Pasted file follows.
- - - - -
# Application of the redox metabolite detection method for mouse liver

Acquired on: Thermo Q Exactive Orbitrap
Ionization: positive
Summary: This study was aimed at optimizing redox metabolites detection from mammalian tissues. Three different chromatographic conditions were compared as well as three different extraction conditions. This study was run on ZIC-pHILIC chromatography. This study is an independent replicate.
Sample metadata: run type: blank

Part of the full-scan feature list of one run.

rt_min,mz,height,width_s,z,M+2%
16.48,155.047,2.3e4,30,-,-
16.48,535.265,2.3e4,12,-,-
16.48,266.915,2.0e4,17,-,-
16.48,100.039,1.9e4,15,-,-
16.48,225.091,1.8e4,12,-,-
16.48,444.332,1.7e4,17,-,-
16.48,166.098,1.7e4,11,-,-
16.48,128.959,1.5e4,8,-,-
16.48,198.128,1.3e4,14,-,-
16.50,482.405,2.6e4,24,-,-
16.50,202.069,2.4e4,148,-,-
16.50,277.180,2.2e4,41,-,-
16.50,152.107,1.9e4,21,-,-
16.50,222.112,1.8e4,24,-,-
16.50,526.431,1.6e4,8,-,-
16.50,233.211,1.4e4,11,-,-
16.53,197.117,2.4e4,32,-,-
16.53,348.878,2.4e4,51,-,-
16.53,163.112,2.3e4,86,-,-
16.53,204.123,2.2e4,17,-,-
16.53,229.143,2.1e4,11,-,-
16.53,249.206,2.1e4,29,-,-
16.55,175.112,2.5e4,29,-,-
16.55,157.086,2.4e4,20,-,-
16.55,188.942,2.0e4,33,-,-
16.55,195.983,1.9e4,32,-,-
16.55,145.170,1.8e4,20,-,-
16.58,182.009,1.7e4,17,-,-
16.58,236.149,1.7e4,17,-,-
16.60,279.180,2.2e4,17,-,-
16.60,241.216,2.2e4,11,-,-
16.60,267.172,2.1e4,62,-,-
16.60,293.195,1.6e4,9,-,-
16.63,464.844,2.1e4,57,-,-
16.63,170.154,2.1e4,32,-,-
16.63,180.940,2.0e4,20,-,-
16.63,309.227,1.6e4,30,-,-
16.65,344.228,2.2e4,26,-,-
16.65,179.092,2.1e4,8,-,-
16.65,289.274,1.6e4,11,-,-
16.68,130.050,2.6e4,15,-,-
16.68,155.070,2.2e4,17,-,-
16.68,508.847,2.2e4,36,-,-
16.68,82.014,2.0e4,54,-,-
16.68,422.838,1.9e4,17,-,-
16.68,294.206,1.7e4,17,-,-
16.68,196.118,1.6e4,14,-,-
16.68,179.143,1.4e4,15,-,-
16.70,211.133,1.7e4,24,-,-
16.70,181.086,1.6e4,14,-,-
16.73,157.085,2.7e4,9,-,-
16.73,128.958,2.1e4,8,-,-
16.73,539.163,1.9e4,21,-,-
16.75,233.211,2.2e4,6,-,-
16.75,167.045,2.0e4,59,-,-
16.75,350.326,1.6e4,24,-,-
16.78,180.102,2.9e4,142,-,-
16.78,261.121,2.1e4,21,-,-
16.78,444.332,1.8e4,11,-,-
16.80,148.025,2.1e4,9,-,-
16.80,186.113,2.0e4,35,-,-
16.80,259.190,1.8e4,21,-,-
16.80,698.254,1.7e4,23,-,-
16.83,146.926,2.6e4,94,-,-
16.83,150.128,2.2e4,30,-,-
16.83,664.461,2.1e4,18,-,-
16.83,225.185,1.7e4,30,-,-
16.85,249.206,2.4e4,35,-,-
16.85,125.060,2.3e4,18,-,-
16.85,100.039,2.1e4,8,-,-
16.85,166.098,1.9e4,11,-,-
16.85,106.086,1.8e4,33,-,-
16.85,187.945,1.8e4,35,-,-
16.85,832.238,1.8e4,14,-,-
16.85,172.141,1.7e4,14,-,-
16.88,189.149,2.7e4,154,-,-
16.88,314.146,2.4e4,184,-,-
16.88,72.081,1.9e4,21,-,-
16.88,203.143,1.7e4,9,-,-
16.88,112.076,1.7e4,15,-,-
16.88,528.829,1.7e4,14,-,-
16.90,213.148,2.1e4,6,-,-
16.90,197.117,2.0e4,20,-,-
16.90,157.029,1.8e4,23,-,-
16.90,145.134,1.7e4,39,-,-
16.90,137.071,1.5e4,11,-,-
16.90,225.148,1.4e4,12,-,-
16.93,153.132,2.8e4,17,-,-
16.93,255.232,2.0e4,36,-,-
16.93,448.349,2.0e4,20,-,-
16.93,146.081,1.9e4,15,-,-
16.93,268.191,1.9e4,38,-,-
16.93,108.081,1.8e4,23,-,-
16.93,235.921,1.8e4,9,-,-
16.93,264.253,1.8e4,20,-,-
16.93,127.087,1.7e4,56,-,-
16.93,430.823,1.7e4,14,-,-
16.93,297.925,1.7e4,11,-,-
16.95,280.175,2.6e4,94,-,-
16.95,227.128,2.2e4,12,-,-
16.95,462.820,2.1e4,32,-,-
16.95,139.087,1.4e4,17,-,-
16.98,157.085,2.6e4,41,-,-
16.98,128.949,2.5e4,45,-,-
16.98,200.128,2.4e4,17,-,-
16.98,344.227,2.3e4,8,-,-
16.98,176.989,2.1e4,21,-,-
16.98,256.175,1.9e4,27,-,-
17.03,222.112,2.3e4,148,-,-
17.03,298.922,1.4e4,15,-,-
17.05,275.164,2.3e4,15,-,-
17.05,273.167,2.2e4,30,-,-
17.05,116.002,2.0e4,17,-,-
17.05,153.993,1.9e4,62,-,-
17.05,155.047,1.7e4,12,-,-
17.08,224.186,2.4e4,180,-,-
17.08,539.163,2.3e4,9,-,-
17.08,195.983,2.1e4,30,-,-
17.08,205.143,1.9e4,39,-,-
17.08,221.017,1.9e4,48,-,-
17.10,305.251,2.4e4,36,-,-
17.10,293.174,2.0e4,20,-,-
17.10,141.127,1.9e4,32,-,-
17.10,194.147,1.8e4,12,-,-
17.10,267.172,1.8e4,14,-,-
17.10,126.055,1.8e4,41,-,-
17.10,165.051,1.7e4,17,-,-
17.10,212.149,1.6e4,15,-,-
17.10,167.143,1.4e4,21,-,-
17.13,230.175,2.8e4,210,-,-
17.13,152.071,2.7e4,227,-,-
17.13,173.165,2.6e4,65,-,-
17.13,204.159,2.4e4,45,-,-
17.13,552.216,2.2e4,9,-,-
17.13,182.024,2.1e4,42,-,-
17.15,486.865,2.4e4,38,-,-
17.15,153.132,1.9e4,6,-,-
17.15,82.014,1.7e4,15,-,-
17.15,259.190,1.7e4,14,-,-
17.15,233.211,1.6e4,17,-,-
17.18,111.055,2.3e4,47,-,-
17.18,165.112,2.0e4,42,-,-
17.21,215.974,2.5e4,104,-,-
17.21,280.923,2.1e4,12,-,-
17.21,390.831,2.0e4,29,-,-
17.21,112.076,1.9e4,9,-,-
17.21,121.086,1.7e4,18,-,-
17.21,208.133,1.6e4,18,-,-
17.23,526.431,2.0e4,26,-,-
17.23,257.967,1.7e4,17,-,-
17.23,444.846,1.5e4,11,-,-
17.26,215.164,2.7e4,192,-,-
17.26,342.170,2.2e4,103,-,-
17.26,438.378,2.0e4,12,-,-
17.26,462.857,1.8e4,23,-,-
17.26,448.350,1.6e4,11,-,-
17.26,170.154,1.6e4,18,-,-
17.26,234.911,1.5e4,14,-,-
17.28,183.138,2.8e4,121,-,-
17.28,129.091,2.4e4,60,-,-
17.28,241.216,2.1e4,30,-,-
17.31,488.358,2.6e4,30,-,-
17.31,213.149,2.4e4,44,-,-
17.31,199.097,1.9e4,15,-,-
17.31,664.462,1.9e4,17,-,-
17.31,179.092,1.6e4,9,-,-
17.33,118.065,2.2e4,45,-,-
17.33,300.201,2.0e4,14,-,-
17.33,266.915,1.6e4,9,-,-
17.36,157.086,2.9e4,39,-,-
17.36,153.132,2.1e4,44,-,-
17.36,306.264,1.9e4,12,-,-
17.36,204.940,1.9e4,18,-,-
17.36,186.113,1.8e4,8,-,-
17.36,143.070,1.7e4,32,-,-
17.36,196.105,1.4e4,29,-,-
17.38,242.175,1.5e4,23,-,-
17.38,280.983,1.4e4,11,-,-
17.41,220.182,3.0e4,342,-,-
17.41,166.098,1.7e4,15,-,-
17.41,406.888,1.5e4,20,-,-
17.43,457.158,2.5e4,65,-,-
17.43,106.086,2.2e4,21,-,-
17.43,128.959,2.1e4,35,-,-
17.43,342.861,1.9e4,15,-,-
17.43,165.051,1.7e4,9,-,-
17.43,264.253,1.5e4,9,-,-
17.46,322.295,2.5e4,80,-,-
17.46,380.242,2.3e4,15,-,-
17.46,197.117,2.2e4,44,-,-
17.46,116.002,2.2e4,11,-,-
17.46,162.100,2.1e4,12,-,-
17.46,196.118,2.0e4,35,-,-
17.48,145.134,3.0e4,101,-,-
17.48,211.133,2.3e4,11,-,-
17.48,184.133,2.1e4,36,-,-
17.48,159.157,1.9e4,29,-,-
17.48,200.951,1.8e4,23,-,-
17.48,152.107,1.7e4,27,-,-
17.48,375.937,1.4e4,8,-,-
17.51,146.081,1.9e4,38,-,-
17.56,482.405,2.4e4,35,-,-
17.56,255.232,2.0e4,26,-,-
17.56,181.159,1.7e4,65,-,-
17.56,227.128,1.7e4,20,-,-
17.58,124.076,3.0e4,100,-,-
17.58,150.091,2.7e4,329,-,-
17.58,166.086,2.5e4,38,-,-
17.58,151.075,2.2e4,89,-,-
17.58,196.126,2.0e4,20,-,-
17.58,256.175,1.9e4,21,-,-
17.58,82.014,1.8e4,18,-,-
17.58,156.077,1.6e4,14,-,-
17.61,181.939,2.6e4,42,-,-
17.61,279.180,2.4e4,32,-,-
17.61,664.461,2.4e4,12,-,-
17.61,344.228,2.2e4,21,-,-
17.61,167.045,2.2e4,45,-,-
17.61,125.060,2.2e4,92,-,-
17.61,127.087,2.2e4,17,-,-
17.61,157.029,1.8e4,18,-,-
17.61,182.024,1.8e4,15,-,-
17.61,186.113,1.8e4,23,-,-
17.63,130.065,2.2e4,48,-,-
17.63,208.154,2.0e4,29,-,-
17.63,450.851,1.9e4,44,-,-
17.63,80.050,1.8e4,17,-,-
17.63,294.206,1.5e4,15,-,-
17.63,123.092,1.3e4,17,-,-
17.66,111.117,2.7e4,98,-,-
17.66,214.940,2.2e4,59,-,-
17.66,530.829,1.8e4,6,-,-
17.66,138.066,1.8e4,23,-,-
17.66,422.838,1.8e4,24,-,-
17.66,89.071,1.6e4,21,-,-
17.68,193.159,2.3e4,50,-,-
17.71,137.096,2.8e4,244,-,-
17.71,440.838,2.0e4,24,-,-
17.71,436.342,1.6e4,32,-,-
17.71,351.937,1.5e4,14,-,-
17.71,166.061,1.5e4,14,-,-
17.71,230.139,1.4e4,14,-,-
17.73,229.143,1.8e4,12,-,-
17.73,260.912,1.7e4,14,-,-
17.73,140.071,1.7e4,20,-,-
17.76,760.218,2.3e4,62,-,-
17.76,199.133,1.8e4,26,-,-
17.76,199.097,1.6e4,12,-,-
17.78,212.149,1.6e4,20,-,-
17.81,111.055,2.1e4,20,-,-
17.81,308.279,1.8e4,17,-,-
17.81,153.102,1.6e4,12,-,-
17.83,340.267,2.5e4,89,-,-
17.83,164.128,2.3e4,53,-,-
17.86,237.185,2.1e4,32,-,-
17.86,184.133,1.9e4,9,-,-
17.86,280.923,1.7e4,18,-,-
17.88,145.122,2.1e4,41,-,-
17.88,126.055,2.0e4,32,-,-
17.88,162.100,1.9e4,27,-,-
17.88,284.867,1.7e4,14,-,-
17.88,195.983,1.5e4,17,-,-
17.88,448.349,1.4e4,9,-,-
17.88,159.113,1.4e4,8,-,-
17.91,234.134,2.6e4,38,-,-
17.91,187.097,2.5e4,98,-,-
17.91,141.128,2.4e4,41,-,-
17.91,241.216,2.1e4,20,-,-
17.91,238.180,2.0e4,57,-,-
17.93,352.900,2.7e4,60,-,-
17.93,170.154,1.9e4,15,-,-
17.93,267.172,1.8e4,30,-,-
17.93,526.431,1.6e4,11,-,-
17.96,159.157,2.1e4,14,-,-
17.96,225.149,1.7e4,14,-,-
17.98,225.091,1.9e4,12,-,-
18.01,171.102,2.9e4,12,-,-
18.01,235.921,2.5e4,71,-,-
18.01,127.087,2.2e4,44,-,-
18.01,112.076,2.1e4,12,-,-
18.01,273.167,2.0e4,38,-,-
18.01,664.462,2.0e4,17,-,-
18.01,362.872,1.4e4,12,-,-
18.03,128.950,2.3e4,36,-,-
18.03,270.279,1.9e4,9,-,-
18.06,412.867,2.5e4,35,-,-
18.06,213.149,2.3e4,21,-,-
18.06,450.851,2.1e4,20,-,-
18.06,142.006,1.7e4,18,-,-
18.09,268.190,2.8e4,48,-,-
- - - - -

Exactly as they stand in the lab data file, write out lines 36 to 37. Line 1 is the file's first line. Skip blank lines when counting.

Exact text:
16.58,236.149,1.7e4,17,-,-
16.60,279.180,2.2e4,17,-,-